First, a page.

The BOJ has ramped up its hawkish rhetoric over the past week
The Bank of Japan has ramped up its hawkish rhetoric over the past week in what industry insiders say is an effort to prepare markets for the end of negative interest rates. The central bank could end its negative interest rate policy in the first few months of next year.
The Bank of Japan decided last month to ease the ceiling on long-term interest rates by adjusting its Yield Curve control (YCC) policy. Comments made shortly after he took office this year appeared to advocate a continuation of the Kuroda era's stimulus policies, in contrast to Ueda's hawkish leanings today. Three sources familiar with the BOJ's thinking said the softening of its dovish tone was deliberate.
"The boj governor's stance on inflation has been gradually changing over the past few months, which provides a good guide to the BOJ's policy direction," one of the sources said.
Another source said: "The BOJ may now be in the stage of finding the right time to raise interest rates."
Withdrawing stimulus too quickly could hurt a fragile economic recovery and send markets reeling, complicating Ueda's efforts to wean Japan off the ultra-loose monetary conditions of the past decade. However, with inflation persistently above the boj's 2 per cent target, the economic case for a shift in monetary policy is strengthening.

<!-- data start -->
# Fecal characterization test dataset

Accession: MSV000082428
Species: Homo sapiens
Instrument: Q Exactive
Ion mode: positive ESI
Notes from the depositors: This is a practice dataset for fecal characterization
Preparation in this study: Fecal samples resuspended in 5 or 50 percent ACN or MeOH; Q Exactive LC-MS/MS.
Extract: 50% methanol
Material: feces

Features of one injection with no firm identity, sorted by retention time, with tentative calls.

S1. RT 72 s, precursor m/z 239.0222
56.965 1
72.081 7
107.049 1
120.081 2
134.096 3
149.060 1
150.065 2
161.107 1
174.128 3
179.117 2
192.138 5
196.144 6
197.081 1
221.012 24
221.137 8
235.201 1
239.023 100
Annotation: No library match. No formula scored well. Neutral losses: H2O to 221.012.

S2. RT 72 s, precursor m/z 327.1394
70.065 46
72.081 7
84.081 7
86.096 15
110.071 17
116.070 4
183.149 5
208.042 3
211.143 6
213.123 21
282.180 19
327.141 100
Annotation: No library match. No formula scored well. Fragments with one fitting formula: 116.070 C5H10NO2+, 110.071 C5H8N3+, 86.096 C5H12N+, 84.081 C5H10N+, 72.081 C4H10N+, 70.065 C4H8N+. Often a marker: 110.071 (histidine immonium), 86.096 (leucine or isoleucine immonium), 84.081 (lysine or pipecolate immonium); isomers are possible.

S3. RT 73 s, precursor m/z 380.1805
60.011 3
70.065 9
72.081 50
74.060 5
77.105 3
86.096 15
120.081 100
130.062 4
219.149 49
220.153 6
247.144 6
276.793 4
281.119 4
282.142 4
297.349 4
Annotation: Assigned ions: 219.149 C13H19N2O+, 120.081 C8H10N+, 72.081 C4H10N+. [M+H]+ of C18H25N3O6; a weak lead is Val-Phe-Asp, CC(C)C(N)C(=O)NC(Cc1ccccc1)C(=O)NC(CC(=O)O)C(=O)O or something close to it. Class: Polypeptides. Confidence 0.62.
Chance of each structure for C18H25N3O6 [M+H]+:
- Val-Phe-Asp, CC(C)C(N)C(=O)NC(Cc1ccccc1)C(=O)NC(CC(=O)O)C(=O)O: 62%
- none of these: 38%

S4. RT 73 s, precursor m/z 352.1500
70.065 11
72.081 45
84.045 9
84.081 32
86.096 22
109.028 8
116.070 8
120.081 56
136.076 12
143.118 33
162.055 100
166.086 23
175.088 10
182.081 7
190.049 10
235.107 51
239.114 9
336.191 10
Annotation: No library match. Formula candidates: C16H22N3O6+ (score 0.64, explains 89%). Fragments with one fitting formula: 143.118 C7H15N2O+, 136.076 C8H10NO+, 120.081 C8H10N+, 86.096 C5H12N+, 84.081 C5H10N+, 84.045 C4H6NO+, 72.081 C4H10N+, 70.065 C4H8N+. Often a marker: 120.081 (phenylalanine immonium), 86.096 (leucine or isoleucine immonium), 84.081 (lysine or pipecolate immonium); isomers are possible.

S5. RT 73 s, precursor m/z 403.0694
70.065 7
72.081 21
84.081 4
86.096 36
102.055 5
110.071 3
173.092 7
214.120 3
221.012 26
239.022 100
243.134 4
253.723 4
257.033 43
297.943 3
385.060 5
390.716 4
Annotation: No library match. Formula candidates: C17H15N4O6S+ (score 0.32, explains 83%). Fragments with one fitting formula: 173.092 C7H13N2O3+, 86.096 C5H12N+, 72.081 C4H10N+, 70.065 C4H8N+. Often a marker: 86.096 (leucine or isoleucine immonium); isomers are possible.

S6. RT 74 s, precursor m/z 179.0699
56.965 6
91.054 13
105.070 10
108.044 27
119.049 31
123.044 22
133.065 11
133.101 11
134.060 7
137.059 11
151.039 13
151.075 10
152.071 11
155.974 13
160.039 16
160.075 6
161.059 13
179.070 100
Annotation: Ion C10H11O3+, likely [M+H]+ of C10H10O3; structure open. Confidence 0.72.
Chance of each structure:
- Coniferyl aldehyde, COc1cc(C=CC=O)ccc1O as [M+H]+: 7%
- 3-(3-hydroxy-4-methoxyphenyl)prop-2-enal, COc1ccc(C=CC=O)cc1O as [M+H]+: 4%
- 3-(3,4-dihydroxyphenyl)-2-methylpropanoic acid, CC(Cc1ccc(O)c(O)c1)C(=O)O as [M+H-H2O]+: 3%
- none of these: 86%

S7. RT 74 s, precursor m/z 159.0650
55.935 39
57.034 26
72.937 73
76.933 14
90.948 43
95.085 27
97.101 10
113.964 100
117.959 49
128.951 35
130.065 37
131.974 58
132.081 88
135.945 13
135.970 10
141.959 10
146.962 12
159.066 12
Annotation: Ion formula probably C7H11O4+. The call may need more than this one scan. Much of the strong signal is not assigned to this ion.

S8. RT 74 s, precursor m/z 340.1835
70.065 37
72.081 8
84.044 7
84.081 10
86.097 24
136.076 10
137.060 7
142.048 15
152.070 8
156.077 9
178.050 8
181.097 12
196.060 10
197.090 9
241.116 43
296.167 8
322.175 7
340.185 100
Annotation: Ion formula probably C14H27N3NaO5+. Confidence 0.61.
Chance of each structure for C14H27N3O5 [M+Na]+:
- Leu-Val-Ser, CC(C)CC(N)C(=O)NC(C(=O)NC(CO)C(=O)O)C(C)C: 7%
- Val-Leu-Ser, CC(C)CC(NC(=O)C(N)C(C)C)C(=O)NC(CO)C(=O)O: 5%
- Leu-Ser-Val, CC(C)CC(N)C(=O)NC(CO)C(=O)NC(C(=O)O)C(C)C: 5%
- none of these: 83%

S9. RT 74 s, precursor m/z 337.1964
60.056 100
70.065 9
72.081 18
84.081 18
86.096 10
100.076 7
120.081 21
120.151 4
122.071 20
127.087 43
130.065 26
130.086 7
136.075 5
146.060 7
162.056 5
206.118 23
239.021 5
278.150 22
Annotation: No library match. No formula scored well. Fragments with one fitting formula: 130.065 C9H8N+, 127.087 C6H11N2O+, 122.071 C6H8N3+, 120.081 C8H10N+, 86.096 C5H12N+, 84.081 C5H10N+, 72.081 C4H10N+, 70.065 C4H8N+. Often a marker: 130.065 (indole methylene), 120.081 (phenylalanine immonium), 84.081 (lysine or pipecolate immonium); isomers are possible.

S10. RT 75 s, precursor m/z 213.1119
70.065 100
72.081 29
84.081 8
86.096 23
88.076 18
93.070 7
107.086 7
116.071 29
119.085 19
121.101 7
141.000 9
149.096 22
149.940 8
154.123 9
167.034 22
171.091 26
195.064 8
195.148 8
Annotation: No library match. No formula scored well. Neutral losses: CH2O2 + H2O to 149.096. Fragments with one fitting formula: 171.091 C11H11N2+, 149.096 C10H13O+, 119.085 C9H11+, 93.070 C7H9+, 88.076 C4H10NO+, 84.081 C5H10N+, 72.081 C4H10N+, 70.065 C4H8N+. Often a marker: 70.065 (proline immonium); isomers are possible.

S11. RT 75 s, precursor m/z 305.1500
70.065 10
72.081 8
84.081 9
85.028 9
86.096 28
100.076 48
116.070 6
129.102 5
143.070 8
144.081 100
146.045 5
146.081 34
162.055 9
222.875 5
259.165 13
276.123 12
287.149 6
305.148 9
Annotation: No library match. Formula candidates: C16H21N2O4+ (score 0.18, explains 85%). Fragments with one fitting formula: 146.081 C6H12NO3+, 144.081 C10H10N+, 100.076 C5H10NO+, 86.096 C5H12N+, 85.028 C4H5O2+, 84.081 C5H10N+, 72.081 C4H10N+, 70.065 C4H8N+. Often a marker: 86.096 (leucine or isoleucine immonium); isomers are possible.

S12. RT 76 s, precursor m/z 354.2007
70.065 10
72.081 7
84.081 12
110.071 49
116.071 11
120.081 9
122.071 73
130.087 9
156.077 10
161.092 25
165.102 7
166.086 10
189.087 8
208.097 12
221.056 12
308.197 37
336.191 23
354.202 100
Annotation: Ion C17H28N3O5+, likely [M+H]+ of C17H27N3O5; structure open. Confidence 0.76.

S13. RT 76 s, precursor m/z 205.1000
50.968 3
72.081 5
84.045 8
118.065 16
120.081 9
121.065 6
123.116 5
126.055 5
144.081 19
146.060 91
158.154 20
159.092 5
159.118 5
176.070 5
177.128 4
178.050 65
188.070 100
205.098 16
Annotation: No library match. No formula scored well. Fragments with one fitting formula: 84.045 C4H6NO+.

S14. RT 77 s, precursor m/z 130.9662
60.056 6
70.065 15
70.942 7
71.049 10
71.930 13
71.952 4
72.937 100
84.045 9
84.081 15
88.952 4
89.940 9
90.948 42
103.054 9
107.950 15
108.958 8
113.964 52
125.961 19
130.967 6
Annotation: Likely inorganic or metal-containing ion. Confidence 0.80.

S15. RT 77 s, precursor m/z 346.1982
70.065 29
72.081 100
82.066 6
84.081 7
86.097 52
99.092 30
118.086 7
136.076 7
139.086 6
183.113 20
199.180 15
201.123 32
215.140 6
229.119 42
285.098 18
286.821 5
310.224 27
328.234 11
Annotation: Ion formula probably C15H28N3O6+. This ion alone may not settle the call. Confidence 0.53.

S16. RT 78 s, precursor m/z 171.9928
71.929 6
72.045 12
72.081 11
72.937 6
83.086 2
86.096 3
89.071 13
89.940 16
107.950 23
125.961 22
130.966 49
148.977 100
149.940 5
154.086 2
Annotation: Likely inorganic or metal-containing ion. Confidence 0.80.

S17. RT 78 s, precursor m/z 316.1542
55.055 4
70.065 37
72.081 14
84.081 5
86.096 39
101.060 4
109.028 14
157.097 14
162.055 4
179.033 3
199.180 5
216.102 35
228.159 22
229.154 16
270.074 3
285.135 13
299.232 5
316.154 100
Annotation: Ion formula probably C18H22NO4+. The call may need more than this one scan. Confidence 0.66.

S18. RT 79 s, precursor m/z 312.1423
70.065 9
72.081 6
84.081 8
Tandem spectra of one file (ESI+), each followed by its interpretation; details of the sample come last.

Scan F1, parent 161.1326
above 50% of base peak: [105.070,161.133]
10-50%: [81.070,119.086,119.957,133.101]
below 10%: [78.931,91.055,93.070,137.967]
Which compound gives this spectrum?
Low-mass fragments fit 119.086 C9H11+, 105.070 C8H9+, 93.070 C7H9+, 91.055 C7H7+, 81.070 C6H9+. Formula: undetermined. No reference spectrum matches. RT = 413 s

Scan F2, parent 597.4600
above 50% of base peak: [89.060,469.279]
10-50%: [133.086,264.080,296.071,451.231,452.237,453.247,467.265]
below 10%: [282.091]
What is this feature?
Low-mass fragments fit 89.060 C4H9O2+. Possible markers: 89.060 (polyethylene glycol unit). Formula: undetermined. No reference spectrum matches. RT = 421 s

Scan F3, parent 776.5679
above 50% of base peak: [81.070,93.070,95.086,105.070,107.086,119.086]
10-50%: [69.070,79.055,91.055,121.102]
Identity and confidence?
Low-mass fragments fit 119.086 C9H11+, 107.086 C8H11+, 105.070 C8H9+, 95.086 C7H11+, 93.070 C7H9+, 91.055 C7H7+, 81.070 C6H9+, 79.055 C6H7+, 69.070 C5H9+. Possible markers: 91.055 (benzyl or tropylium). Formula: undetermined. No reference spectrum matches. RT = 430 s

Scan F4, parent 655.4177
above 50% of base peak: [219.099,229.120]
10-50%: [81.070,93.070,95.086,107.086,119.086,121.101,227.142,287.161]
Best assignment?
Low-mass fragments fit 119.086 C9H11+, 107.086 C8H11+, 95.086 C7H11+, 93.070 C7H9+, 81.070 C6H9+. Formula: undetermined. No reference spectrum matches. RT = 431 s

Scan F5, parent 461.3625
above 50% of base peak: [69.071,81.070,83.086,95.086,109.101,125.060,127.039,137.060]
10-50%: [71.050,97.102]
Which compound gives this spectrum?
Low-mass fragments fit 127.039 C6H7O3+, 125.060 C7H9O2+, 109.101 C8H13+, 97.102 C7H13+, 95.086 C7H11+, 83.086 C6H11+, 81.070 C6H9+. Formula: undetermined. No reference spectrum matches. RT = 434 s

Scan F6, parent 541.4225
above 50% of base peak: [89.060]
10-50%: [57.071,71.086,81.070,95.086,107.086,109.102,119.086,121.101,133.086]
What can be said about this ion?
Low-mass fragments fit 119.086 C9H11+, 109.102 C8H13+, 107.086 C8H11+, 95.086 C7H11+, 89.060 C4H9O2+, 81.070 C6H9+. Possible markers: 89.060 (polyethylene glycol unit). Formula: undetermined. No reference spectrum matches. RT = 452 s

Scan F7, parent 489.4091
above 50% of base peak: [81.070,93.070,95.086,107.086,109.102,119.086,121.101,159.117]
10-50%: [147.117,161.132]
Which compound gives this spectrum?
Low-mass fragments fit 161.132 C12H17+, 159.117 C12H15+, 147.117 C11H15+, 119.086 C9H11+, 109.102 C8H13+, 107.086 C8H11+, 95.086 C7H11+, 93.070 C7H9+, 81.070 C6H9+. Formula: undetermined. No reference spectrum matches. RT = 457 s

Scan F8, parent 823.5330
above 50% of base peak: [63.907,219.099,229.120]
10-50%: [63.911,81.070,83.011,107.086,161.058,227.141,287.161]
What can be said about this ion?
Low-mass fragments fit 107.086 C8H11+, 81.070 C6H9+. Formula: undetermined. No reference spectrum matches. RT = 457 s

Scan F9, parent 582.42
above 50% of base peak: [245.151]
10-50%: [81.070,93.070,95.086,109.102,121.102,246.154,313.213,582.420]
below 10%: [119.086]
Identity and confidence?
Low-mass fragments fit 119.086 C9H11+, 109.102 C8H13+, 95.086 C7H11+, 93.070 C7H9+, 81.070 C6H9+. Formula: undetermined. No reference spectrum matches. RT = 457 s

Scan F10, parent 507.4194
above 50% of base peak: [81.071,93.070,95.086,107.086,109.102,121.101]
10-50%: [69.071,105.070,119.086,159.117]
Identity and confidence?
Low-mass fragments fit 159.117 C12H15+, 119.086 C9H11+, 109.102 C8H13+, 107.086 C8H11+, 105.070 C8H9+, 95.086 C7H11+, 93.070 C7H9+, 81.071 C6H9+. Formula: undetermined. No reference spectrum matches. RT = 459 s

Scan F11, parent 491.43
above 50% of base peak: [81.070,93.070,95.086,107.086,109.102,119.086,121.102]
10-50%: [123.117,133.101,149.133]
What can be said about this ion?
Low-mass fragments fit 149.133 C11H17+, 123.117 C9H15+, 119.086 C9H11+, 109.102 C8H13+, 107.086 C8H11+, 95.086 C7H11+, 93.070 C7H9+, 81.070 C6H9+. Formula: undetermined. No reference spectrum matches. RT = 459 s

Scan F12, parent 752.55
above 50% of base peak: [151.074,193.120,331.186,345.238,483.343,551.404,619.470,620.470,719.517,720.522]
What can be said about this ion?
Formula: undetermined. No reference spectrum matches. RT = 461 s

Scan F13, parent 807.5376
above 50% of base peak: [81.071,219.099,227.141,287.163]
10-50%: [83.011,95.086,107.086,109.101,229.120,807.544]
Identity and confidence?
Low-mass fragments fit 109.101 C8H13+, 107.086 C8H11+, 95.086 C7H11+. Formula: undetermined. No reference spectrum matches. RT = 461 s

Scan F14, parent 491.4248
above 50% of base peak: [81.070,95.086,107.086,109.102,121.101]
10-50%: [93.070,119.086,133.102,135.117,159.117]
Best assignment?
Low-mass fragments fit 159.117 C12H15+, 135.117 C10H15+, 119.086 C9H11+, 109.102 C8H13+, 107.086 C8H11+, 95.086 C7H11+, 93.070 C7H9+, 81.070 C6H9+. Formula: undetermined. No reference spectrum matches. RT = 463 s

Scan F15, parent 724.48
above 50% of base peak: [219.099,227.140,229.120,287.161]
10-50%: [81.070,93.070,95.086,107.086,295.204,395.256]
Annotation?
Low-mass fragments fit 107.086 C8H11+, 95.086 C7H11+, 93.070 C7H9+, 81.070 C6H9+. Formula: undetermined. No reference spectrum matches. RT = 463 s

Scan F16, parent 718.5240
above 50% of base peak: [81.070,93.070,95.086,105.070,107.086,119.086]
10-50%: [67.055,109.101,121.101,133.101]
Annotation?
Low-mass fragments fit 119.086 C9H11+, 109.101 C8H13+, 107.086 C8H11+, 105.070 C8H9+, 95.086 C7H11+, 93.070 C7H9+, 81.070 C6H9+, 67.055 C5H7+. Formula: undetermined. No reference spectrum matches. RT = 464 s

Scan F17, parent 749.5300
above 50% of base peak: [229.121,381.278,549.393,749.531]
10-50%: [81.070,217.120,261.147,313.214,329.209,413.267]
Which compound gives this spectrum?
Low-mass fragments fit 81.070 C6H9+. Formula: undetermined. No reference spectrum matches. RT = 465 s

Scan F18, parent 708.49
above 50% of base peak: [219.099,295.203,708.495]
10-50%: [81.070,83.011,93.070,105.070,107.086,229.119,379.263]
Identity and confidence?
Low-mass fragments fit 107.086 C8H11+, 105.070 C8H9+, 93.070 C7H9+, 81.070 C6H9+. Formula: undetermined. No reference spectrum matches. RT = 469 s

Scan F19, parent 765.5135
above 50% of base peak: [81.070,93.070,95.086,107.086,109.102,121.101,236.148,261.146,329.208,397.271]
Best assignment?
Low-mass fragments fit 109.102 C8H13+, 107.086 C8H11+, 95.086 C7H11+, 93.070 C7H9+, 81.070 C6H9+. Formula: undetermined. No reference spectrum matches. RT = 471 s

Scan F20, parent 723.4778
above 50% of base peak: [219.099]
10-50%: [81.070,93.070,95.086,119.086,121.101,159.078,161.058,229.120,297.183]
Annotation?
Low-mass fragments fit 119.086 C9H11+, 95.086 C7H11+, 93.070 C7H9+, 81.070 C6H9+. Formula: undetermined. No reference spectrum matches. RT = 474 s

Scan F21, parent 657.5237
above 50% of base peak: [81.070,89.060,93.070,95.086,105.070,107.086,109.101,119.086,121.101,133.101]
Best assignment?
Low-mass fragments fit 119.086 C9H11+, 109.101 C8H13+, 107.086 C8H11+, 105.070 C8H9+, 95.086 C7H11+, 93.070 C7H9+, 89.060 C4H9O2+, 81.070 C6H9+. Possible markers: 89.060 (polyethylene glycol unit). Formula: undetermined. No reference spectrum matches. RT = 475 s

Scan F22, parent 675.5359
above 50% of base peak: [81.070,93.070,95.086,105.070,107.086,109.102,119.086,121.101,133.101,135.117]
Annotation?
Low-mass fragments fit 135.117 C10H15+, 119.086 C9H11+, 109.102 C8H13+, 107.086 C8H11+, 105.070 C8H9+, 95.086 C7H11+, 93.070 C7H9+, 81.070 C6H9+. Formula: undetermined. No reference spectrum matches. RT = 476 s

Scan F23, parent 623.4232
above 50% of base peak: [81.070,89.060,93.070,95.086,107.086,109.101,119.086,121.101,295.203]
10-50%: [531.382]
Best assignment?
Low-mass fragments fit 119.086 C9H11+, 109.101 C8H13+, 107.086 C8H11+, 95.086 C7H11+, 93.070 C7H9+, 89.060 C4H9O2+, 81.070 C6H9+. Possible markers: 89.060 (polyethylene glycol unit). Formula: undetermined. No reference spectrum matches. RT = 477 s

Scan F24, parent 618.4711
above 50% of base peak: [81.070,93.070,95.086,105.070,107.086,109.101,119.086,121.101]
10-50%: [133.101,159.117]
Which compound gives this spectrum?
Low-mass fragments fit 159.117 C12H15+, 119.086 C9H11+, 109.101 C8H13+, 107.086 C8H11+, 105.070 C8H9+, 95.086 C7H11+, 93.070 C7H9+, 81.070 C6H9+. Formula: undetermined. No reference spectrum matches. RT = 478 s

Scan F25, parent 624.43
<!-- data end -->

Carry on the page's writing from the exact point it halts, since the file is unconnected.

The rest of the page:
After easing the YCC at its last policy meeting, the BOJ's next goal is to get short-term interest rates out of negative territory early next year, sources said.
The BOJ has said labor talks between companies and unions next spring will be key to influencing the timing of the exit. Many large companies typically finalize pay around mid-March, raising the possibility of a policy change in April. But the BOJ does not necessarily have to wait until the end of wage talks to change policy, as long as it can foresee sustainable achievement of the price target, the sources said.
The Bank of Japan's nine-member policy board has also leaned more hawkish, with some voicing the need to begin phasing out its massive stimulus and communicating the possibility of a future exit from ultra-low interest rates.
"The boj is starting to lay the groundwork for policy normalisation," said Masari Iwatashita, chief market analyst at Daiwa Securities.
The BOJ's Tankan business survey on Dec. 13, a meeting of regional branch managers in early January, and comments from corporate and union executives on pay targets for next year will all provide data for the policy review. That leaves open the possibility of a change in policy in January, when the BOJ reviews its quarterly price forecasts.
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